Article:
A few weeks ago I fitted 3 lengths of pipe insulation to the lower grill (see previous post) however I hadn’t tried to test its effects. I also hadn’t tried the EBH to see the maximum heating I could get from it. Together, I saw something interesting.
The idea was to see the maximum temperature the block could reach at the maximum recommended time of 3 hours. The ambient temperature in the garage was about 5°c at the time. After 3 hours of warming, the coolant was at 45°c, an impressive result.
I started the car and made note of the coolant temp (45°c) and ambient temperature (10°c by this time). The engine ran for a few seconds (40°c is the lowest temperature where the engine will start-stop). The coolant temperature actually dropped from 45°c to 43°c in the first 300m. But once I drove 750m the coolant was 58°c and about 1 km into the journey it was 68°c. It would normally take me 3-4 km to reach 70°c, so that is a marked improvement.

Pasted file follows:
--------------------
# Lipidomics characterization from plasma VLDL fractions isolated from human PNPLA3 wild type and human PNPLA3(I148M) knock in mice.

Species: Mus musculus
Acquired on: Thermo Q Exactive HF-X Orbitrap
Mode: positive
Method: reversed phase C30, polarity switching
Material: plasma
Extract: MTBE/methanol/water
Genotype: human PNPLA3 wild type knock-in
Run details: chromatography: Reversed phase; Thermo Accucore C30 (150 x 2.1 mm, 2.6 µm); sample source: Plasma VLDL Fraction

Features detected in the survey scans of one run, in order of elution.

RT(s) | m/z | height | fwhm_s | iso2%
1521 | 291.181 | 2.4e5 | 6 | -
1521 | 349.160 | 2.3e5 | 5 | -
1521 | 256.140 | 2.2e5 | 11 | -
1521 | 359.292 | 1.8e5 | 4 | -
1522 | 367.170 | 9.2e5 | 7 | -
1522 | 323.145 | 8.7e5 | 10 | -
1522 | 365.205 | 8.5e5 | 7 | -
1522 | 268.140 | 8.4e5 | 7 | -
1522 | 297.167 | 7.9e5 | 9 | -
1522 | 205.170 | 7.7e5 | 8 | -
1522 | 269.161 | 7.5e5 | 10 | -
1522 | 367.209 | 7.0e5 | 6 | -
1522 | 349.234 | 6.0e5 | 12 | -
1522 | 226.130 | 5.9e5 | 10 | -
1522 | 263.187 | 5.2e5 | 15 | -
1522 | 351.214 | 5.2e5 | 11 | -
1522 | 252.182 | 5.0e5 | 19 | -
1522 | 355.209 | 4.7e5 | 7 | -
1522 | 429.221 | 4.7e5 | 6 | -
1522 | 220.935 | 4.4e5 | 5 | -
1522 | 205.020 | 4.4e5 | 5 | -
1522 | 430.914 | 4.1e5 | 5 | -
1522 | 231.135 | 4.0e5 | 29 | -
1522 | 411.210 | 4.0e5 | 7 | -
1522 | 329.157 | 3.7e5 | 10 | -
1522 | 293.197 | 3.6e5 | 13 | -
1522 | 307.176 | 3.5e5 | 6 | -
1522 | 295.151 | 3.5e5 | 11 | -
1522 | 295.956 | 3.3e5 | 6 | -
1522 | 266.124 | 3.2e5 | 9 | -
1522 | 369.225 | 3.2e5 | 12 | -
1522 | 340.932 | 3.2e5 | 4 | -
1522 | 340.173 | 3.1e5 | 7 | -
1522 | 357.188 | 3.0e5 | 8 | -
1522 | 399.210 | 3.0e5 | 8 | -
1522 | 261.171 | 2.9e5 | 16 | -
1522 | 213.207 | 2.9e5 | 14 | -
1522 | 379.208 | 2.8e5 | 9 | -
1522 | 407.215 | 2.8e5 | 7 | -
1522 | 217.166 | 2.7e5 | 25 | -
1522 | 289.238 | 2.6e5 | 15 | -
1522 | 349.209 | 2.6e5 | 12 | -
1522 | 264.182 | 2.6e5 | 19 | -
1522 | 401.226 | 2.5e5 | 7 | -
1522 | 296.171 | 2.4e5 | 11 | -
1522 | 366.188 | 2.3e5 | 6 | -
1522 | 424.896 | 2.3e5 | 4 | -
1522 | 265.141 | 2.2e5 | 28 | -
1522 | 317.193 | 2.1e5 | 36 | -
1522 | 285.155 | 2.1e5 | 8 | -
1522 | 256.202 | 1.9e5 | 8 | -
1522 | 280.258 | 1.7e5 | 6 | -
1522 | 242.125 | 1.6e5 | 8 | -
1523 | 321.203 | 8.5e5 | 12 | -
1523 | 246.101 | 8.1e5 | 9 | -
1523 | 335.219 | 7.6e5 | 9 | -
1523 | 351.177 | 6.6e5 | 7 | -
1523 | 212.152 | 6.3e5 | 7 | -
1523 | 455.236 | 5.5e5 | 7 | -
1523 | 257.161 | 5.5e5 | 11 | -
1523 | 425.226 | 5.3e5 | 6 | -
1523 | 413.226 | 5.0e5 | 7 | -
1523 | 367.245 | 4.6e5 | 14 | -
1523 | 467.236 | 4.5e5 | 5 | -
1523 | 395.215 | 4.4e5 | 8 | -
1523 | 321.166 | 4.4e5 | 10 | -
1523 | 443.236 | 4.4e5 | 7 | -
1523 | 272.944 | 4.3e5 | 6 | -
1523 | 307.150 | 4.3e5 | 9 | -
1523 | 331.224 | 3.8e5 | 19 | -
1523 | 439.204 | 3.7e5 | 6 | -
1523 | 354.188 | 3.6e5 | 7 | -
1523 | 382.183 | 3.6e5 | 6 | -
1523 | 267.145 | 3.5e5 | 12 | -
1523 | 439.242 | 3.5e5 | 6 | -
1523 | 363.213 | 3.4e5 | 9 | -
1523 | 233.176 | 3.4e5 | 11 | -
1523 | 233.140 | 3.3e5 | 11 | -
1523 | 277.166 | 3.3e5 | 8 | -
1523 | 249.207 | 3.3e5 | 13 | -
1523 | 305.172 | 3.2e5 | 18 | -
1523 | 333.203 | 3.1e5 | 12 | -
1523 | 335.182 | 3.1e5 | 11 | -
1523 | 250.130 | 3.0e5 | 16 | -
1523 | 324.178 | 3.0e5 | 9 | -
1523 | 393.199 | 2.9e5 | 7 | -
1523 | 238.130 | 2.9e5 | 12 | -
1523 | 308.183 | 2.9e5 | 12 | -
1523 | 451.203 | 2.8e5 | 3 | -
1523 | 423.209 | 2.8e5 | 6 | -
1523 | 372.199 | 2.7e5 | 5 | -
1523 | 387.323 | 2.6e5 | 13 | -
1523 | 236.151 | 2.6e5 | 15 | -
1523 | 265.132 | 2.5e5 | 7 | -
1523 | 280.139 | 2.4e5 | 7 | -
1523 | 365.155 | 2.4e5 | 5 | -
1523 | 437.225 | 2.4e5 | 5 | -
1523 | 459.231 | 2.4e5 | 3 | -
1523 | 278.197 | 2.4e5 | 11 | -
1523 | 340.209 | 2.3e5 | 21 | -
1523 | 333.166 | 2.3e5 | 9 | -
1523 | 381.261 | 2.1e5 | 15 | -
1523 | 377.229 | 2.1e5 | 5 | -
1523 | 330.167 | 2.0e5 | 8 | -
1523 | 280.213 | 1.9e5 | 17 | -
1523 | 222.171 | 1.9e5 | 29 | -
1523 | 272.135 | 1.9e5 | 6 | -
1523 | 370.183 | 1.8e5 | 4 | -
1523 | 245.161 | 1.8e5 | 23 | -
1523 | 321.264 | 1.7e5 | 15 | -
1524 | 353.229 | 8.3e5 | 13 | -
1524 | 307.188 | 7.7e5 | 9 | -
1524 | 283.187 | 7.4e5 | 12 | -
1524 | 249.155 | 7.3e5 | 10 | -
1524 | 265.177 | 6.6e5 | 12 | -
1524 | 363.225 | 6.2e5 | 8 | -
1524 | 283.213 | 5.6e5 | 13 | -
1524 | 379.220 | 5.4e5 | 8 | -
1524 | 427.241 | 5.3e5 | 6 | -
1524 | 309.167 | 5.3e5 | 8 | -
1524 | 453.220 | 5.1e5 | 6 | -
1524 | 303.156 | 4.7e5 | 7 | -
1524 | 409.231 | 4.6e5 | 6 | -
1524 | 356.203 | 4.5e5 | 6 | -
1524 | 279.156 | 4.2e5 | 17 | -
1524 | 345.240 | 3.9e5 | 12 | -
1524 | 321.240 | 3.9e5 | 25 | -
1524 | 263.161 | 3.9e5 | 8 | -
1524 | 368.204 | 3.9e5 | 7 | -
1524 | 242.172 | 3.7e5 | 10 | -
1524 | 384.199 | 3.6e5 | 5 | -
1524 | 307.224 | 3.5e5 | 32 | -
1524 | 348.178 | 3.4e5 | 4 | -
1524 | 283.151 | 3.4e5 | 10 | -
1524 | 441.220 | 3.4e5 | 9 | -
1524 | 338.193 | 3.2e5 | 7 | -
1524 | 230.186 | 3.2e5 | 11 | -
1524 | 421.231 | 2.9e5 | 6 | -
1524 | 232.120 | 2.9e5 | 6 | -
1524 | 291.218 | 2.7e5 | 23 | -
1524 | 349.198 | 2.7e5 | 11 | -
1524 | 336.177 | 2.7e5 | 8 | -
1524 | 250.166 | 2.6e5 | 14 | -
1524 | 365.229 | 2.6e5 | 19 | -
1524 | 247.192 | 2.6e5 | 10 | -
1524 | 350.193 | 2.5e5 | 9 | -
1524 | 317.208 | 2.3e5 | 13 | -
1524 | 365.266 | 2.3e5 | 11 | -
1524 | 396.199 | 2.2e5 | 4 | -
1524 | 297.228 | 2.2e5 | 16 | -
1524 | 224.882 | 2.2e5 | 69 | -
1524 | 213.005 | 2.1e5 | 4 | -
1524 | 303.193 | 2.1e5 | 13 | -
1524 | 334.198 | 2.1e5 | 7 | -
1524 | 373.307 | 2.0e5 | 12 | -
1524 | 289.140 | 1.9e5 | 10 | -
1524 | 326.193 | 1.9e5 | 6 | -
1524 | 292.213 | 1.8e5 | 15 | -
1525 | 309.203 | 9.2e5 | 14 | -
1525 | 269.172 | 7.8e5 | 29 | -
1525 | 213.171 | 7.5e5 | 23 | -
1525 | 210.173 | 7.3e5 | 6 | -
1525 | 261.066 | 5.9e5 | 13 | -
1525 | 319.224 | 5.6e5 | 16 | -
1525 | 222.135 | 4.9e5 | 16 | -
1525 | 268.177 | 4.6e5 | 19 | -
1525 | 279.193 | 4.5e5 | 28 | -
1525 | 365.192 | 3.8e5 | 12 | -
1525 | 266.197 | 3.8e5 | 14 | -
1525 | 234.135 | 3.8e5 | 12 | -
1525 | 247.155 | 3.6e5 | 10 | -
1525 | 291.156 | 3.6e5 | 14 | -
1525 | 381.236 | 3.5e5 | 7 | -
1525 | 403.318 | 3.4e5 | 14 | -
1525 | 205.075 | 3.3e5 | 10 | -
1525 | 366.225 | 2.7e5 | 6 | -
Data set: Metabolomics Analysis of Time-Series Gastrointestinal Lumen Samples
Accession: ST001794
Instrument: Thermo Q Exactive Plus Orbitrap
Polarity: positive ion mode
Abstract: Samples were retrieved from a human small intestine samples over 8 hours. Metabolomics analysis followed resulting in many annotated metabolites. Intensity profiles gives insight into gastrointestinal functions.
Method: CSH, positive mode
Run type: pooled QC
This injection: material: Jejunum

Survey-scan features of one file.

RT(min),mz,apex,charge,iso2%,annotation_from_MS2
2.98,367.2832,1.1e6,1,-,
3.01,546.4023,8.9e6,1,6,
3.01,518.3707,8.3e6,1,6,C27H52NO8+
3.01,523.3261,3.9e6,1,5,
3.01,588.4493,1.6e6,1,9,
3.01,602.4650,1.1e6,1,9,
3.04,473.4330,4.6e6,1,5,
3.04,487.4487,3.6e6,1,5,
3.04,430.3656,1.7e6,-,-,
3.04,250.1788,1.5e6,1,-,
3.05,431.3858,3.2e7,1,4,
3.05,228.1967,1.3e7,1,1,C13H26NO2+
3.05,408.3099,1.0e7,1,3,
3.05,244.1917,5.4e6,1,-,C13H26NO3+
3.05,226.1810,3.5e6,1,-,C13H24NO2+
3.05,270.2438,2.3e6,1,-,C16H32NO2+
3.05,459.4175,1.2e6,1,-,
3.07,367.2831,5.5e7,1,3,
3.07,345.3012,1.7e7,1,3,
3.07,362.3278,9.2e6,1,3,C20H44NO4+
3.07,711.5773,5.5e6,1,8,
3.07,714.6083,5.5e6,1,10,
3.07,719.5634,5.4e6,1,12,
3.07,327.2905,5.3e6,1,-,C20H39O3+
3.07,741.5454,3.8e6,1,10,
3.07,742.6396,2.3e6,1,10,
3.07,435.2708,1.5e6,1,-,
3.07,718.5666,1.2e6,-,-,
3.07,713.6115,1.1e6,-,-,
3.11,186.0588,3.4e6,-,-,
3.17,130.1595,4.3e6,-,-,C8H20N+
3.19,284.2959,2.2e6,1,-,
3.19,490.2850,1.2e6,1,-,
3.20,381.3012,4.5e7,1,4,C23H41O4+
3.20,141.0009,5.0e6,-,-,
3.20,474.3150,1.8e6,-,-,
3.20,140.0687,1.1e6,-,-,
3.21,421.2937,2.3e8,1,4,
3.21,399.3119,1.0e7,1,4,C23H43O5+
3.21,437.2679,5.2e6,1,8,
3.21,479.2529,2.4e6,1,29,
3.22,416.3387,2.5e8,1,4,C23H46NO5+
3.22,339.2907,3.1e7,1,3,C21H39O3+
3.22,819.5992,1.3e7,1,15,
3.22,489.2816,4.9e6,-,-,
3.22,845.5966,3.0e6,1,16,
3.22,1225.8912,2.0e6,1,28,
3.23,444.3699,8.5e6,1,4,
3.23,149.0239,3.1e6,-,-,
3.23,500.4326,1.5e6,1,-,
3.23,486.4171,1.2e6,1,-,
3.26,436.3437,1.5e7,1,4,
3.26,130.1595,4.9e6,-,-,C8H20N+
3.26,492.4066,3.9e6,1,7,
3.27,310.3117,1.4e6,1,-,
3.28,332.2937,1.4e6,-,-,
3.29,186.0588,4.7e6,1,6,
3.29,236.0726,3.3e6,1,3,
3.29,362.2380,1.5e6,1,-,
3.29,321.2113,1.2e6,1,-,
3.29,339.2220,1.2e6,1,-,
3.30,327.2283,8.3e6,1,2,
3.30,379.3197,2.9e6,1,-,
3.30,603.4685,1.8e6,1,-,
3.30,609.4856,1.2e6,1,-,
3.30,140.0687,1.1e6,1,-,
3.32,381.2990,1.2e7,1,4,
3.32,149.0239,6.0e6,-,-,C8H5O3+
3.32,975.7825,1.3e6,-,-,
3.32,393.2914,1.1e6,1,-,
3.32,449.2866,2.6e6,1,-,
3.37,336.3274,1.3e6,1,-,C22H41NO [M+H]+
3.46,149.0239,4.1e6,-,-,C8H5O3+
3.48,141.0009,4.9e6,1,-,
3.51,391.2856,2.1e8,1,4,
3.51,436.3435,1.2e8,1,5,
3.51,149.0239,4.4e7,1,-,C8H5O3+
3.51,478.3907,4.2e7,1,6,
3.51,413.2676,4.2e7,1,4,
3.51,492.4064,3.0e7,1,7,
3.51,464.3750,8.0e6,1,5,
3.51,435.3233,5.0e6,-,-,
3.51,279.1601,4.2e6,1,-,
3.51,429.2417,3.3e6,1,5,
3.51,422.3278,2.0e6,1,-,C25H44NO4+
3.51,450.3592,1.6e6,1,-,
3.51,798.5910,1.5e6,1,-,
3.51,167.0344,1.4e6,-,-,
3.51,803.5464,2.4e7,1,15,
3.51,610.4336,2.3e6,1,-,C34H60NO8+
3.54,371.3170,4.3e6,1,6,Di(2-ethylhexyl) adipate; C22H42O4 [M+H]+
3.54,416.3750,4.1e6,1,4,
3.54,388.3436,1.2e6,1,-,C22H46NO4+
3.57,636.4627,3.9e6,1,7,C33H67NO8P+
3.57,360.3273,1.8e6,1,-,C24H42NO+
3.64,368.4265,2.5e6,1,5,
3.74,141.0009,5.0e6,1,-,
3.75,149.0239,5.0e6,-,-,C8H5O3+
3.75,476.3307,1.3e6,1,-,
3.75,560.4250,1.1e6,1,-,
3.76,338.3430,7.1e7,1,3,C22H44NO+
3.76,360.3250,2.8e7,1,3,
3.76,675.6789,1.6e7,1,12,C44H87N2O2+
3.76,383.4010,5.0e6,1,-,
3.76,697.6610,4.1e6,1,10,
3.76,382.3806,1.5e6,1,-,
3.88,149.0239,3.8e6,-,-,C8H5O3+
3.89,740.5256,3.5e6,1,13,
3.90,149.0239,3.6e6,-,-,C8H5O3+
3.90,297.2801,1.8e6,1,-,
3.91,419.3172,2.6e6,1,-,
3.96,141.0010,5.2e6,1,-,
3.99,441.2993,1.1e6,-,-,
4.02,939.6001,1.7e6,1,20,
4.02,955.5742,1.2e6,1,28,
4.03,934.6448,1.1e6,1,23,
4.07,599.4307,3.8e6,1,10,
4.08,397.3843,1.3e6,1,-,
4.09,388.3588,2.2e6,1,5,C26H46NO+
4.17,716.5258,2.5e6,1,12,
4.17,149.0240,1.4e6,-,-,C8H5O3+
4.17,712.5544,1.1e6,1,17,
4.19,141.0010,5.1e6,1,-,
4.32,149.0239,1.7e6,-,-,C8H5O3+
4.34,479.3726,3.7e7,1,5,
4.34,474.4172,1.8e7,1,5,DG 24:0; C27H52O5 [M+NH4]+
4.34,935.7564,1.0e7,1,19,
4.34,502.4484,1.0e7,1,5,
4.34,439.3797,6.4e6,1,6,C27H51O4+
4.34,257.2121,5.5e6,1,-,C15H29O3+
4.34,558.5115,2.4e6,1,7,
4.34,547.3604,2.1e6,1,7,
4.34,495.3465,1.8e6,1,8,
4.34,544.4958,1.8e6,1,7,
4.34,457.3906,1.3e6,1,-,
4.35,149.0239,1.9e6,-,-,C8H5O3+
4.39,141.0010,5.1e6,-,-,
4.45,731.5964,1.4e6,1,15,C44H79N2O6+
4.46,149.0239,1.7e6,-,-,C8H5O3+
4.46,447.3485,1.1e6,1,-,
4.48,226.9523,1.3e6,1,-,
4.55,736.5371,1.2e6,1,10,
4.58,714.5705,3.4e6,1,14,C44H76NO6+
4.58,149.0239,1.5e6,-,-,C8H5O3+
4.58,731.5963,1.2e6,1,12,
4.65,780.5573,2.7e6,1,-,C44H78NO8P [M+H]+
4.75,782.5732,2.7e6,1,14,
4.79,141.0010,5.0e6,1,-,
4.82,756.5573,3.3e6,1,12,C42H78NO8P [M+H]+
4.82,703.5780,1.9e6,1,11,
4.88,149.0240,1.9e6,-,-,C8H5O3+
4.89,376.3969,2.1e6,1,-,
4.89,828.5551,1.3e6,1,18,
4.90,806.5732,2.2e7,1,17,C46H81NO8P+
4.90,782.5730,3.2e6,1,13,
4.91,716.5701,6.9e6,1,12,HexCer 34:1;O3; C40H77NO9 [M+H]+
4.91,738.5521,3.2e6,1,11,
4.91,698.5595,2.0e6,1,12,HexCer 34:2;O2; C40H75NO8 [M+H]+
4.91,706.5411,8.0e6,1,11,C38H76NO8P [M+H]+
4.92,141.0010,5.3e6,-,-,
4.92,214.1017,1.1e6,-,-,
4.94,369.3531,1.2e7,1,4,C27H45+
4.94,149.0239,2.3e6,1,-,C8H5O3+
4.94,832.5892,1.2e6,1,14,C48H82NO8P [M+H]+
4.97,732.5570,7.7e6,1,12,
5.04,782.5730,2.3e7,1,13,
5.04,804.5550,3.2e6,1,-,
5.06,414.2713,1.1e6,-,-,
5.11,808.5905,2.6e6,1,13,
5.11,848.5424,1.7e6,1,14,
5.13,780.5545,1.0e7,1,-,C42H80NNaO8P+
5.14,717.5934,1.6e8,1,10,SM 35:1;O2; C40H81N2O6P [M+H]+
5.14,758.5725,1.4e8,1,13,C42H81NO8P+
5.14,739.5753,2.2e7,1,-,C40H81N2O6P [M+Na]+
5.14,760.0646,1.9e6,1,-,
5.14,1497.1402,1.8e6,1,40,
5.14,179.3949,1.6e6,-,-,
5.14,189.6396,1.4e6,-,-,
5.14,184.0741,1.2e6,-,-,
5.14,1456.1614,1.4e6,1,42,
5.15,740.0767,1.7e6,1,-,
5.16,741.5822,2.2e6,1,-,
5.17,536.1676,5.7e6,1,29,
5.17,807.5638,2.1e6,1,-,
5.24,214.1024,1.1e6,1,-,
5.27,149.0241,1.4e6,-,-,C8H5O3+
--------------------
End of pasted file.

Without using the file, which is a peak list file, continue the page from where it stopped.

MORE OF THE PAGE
Remember, the EBH is at the rear of the engine block whereas the coolant temperature sensor is near the thermostat housing at the front of the engine. Coolant won’t circulate without the pump running, so the sensor was picking up warmth from the block and coolant by conduction mostly.
Why did it drop? Coolant in the radiator would have been colder than coolant near the block. As the first coolant pumped through the thermostat it would have been cooler than the coolant it replaced.
Why did it rise so quickly? As the coolant circulated through the water jacket, it picked up the heat in the block. This is its job, after all. This spread the heat from the back of the block to reach the sensor at the front.
So, it also seems that the grill block is playing its part. The coolant gets warmer and stays warmer because it isn’t being cooled by incoming air.
How hot was the engine block after 3 hours of pre-heating? Hard to say without a non-contact thermometer and a bit of a reach.
(EDIT: My measurements were a bit short in the previous version.)